There were quite a few statuettes from the Sanctuary of Bes.   Excavations in the 1950s revealed that the cult of Bes, an Egyptian god of healing, was popular in Sardinia during the Roman period.  They found many terracotta figures gesturing towards the part of the body that they prayed would be healed.  Although I have seen this sort of thing before, I haven’t seen such moving statuettes – the faces are often contorted in pain and they are rendered with real power.

Clay statuettes, so-called ‘bottle-shaped idols”, 3rd-1st century BC, from a votive burial of Bes’ temple in Bithia, National Archaeological Museum of Cagliari, Sardinia, Italy

Clay statuettes, so-called ‘bottle-shaped idols”, 3rd-1st century BC, from a votive burial of Bes’ temple in Bithia, National Archaeological Museum of Cagliari, Sardinia, Italy

Lamp, 2nd century BC, Tharros, National Archaeological Museum of Cagliari, Sardinia, Italy

Punic inscription, National Archaeological Museum of Cagliari, Sardinia, Italy

Small terracotta head in Egyptian style, 6th-5th century BC, National Archaeological Museum of Cagliari, Sardinia, Italy

Terracotta head of an African, Punic age, National Archaeological Museum of Cagliari, Sardinia, Italy

Terracotta sheet, showing winged Victory, Roman era, National Archaeological Museum of Cagliari, Sardinia, Italy

Statuette of a man in a toga, Republican era, National Archaeological Museum of Cagliari, Sardinia, Italy

Lead urn, Republican era, National Archaeological Museum of Cagliari, Sardinia, Italy

Bronze Hercules, first half of 4th century BC, National Archaeological Museum of Cagliari, Sardinia, Italy

Thin-walled pottery, Republican era, National Archaeological Museum of Cagliari, Sardinia, Italy

Bust of Nero, 54-59AD, Olbia (the head is not related to the bust), National Archaeological Museum of Cagliari, Sardinia, Italy

Bust of Nero, 54-59AD, Olbia, National Archaeological Museum of Cagliari, Sardinia, Italy

Bust of Trajan, Olbia, early 2nd century AD, National Archaeological Museum of Cagliari, Sardinia, Italy

Globular urn, 1st century AD, National Archaeological Museum of Cagliari, Sardinia, Italy. To Claudia, daughter of a liberta (emancipated slave) of Nero, “To the DM of Claudia Callistes/Claudia Pythias Acteniana liberta of Augustus to the dearest daughter lived 21 years, 10 months and 14 days”.

Mould-blown glass, with Greek inscription, 1st century AD, National Archaeological Museum of Cagliari, Sardinia, Italy

Chalcedony cup in the shape of a leaf, early Roman era, Olbia, National Archaeological Museum of Cagliari, Sardinia, Italy

Italic sigillata pot, with dancers and musicians, 1st century BC, with the maker’s mark, M Perennius Tigranis, National Archaeological Museum of Cagliari, Sardinia, Italy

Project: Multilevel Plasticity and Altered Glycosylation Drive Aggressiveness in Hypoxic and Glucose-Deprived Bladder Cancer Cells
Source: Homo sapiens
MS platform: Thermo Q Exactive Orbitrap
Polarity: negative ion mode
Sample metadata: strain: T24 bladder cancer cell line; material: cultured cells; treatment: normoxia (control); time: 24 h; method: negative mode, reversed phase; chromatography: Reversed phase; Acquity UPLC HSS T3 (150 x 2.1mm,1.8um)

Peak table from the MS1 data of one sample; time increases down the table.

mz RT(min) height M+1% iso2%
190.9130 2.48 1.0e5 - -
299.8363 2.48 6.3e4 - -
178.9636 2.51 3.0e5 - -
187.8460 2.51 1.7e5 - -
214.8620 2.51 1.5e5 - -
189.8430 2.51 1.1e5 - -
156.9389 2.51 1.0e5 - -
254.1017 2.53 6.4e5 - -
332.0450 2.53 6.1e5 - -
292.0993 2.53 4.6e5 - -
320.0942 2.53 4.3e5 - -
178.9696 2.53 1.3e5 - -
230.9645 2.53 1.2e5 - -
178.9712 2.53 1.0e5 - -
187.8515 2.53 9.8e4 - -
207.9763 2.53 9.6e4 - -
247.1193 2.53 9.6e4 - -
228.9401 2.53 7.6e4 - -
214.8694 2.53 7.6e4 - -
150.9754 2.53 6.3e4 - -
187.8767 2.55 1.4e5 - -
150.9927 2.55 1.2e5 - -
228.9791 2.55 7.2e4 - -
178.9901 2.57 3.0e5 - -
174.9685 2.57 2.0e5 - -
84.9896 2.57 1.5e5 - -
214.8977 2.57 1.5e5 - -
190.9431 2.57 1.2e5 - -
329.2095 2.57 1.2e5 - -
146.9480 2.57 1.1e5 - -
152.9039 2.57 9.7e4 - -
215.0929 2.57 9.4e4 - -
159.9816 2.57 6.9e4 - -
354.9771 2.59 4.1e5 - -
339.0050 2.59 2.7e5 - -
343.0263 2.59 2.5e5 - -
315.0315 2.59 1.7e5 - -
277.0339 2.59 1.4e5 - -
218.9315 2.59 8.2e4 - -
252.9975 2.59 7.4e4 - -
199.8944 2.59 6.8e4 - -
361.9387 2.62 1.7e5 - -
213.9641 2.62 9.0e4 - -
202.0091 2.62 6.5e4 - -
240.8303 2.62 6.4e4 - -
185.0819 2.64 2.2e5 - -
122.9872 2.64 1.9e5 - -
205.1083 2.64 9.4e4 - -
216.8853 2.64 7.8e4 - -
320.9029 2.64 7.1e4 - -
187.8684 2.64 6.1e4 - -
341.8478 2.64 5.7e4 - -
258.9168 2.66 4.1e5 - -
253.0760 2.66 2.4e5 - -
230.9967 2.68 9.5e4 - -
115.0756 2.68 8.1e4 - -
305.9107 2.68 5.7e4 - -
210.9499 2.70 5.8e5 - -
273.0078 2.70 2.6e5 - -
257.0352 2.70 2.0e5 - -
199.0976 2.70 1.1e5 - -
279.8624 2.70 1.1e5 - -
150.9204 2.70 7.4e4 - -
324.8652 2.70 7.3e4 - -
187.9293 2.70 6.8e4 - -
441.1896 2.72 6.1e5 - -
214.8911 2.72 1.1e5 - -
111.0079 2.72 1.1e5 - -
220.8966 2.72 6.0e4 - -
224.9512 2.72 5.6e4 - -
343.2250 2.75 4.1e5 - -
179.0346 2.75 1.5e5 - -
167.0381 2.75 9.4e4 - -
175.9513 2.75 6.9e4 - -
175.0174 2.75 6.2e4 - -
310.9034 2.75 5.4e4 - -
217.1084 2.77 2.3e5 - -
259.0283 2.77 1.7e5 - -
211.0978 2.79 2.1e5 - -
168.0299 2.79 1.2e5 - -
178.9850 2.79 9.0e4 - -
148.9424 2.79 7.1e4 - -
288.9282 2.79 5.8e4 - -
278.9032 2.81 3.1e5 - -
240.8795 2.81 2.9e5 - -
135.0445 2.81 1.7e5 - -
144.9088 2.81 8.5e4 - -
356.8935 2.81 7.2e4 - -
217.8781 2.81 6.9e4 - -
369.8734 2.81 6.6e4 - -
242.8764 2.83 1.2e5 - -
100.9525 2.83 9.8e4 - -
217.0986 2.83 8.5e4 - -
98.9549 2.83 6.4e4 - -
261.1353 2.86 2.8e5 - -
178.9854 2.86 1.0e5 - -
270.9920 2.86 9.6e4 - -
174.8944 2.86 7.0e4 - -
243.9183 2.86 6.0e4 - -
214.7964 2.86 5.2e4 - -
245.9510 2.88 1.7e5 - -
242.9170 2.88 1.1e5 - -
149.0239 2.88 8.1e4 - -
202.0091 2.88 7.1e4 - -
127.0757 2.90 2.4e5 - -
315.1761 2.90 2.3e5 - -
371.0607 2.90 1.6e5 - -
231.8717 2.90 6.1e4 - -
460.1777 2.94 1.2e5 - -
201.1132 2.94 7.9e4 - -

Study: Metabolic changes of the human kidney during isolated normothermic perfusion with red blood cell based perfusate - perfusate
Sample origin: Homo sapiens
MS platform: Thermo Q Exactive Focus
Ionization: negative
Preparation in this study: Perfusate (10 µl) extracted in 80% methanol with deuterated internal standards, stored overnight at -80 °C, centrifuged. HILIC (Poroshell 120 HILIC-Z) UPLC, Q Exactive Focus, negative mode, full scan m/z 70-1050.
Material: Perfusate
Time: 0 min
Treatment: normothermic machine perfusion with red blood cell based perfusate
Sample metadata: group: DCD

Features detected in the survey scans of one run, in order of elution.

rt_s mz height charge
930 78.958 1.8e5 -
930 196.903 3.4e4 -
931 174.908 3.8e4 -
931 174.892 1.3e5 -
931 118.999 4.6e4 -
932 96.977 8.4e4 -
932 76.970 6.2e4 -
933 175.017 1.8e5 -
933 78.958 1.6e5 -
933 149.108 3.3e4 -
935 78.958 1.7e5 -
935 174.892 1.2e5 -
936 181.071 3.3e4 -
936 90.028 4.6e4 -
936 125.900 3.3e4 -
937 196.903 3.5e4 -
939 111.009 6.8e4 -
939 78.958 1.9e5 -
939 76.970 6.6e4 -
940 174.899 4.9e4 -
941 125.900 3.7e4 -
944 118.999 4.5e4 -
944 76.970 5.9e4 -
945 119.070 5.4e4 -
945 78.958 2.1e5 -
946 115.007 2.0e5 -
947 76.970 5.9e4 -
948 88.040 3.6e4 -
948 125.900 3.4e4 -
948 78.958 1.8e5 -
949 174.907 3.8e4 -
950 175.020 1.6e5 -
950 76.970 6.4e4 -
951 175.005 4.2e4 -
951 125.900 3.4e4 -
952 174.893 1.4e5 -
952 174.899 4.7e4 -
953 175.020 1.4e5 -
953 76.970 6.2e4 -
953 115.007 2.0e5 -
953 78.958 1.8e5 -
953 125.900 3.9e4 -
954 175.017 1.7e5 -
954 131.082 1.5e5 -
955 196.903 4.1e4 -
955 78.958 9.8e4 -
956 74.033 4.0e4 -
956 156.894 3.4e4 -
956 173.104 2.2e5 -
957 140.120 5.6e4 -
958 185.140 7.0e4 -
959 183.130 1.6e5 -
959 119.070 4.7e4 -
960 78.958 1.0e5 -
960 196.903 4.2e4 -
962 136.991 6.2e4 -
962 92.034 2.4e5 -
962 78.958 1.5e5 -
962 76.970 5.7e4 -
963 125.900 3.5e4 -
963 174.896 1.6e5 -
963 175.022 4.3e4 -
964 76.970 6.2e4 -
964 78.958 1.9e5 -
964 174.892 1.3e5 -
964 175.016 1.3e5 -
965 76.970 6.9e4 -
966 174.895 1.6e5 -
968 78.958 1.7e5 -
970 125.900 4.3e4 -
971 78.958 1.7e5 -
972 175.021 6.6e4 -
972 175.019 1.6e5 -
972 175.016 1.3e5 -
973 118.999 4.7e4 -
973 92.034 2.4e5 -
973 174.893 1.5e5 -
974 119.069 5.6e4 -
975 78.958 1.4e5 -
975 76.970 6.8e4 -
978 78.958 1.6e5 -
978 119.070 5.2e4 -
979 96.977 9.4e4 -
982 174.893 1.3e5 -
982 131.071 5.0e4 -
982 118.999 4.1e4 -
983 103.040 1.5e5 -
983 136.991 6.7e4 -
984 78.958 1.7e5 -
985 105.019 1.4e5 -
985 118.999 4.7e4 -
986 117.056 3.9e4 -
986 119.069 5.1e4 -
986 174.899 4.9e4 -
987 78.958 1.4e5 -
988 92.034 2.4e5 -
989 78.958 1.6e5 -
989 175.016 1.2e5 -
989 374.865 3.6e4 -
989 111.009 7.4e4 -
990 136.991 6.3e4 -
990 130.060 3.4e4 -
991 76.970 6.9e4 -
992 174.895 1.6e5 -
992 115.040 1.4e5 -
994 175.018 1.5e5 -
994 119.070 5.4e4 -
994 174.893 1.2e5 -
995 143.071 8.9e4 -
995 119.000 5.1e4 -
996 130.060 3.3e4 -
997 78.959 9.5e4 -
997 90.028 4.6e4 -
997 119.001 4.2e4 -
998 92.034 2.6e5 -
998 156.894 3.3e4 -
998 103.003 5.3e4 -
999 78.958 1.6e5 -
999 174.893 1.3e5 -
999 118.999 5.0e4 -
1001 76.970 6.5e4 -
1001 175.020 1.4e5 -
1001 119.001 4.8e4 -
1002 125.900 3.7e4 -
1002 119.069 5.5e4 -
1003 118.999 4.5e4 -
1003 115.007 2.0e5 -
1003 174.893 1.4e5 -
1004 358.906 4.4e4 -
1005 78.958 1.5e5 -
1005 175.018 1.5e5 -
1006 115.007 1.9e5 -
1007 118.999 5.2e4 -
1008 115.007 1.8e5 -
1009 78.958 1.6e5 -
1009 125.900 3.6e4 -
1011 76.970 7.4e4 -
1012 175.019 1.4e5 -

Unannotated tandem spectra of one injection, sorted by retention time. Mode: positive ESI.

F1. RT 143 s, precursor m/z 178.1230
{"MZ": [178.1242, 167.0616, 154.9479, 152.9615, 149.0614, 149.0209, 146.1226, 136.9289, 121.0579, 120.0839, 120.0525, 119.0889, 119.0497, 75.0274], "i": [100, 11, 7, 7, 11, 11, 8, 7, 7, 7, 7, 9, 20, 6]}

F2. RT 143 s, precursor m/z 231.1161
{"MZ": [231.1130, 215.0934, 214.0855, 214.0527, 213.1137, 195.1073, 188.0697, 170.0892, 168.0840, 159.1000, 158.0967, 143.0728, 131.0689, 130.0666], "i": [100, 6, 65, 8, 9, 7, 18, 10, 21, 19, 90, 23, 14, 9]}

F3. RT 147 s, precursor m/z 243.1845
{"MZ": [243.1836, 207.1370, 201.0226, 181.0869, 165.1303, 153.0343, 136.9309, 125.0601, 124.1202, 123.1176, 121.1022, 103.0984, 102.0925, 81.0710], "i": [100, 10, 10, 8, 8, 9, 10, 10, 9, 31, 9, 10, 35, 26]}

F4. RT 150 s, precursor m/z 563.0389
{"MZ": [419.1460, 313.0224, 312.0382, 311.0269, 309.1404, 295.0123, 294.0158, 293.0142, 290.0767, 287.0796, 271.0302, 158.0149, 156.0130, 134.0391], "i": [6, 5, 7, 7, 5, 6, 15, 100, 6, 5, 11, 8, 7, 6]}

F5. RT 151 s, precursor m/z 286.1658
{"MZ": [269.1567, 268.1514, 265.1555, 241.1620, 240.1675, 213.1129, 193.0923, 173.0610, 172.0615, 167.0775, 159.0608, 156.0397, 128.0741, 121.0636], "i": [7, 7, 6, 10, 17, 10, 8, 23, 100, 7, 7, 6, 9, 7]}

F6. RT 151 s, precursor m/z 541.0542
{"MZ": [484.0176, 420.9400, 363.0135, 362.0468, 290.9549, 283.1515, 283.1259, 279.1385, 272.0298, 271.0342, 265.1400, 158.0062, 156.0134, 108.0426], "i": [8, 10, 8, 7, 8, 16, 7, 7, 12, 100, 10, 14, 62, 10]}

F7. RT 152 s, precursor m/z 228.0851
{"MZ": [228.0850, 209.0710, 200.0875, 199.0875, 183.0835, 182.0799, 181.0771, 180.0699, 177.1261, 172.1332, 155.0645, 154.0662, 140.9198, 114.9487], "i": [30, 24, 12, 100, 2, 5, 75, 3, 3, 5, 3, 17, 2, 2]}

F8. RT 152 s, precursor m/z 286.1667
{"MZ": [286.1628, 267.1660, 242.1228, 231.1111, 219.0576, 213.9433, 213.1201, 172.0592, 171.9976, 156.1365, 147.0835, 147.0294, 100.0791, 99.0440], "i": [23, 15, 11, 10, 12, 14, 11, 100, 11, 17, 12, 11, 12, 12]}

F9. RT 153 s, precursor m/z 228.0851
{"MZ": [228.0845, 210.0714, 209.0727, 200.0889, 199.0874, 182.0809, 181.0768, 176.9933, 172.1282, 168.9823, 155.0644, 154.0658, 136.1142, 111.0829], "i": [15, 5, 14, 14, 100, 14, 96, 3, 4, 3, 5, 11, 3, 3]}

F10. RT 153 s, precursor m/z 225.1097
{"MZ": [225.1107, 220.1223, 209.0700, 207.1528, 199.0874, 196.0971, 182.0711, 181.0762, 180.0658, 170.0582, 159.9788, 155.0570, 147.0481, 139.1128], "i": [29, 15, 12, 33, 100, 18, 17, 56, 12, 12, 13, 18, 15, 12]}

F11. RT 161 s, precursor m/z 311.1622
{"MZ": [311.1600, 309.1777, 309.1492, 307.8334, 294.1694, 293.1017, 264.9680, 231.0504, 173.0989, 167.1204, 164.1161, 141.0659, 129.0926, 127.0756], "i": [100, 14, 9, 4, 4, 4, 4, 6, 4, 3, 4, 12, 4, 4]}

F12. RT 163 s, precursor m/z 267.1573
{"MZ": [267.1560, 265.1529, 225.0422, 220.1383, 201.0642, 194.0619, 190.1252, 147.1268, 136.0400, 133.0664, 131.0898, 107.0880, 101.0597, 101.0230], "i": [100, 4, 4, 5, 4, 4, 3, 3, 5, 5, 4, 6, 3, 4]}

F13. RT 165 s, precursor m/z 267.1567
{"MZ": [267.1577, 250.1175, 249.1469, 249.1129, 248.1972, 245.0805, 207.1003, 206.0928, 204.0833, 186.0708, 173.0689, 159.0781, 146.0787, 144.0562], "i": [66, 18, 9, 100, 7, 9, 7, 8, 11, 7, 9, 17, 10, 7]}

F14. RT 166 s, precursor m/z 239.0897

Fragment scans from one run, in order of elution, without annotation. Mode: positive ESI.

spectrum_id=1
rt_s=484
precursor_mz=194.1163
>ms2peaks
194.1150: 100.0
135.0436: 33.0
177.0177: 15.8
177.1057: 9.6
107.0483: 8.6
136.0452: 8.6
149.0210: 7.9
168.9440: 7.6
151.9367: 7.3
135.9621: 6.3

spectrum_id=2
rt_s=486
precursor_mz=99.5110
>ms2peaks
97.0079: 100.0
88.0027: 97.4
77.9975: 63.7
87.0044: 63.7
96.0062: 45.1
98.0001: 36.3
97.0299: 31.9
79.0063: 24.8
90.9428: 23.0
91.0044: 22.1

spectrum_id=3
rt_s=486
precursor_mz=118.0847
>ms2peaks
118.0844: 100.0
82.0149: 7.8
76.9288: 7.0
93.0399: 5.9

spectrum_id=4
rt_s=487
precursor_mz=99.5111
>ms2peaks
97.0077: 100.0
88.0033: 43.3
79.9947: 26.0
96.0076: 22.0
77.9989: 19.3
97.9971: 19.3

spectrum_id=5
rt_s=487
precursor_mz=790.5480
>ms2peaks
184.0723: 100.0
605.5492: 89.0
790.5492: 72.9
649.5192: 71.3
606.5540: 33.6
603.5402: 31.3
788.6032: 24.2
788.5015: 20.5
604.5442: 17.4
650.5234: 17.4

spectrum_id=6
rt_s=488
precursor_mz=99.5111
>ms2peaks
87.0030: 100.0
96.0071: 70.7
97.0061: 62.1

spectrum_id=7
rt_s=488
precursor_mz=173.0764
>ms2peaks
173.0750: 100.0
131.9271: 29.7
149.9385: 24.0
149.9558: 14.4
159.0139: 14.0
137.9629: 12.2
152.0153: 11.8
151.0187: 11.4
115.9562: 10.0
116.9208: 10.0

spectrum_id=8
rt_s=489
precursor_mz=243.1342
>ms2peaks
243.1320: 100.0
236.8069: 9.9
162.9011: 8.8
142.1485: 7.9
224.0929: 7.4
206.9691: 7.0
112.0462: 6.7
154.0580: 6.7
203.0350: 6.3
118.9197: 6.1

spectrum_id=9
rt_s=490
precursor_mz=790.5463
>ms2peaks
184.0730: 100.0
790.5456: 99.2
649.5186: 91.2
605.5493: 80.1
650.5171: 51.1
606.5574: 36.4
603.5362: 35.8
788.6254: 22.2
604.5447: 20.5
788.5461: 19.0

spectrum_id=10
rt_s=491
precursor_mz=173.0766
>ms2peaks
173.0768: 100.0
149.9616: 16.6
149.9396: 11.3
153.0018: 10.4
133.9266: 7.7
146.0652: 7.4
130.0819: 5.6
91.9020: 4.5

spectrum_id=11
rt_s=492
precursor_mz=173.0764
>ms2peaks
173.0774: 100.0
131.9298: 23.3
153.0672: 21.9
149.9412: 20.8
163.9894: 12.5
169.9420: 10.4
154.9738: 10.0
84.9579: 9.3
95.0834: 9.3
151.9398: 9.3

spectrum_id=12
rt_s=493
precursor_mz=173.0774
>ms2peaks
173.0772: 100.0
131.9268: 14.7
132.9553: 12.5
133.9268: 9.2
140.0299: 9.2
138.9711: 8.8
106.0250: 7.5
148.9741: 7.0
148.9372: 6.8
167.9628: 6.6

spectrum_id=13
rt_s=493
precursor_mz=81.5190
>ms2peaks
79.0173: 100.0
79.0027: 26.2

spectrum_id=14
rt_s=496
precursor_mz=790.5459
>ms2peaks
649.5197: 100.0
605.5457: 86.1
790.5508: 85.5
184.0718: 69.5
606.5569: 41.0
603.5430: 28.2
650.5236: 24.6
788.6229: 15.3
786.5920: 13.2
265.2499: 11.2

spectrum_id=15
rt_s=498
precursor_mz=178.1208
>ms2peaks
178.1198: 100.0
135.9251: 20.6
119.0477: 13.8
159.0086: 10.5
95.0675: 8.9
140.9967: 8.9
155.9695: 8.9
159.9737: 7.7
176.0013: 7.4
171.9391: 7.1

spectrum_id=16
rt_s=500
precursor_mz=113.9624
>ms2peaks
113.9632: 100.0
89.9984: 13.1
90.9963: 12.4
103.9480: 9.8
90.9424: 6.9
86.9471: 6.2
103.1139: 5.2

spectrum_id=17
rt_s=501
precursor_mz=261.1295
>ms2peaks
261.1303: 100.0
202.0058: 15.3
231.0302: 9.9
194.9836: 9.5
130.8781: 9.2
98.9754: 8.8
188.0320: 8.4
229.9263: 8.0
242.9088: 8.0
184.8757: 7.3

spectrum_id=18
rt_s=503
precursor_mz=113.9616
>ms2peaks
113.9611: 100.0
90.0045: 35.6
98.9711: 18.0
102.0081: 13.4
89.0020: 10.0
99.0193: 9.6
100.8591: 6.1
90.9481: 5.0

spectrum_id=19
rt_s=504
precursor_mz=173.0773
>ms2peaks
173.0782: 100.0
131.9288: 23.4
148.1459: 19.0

Gallic sigillata dishes, 1st century AD, National Archaeological Museum of Cagliari, Sardinia, Italy

Aristaeus with five bees, Roman era, National Archaeological Museum of Cagliari, Sardinia, Italy. He was the legendary founder of beekeeping.

Bronze figurine of Jupiter as Sardus Pater, 5th-3rd century BC, National Archaeological Museum of Cagliari, Sardinia, Italy

Votive statuette of Ceres, Roman era, National Archaeological Museum of Cagliari, Sardinia, Italy

Gold bracelet, second half of 3rd century AD, embossed decoration fillled with lead, National Archaeological Museum of Cagliari, Sardinia, Italy

Military diploma from Dorgali, from 10th October, 96AD, National Archaeological Museum of Cagliari, Sardinia, Italy

St Paul, 4th/5th century, National Archaeological Museum of Cagliari, Sardinia, Italy

Glass lamp, 4th/5th century AD, National Archaeological Museum of Cagliari, Sardinia, Italy

The Giants of Mont’e Prama are a group of 32/40 statues that were discovered in 1974 near Cabras in Oristano. They depict warriors, archers, wrestlers, models of nuraghe and boxers and may represent mythological heroes, or deities.  They have been speculatively dated to between the 11th and 8th centuries BC, which would make them the oldest anthropomorphic sculptures of the Mediterranean after the Egyptian statues.  They have fantastic eyes, and the boxer below looks like a cartoon of a man being hypnotised.  And he has a cute little smile and nostrils.

Statues of Boxers, Mont’e Prama, Cabras, National Archaeological Museum of Cagliari, Sardinia, Italy

Statue of a Boxer, Mont’e Prama, Cabras, National Archaeological Museum of Cagliari, Sardinia, Italy

Statue of a Boxer, Mont’e Prama, Cabras, National Archaeological Museum of Cagliari, Sardinia, Italy

There are some more statues from Mont’e Prama upstairs, which will be covered in the next post…

Please click here for Part Three….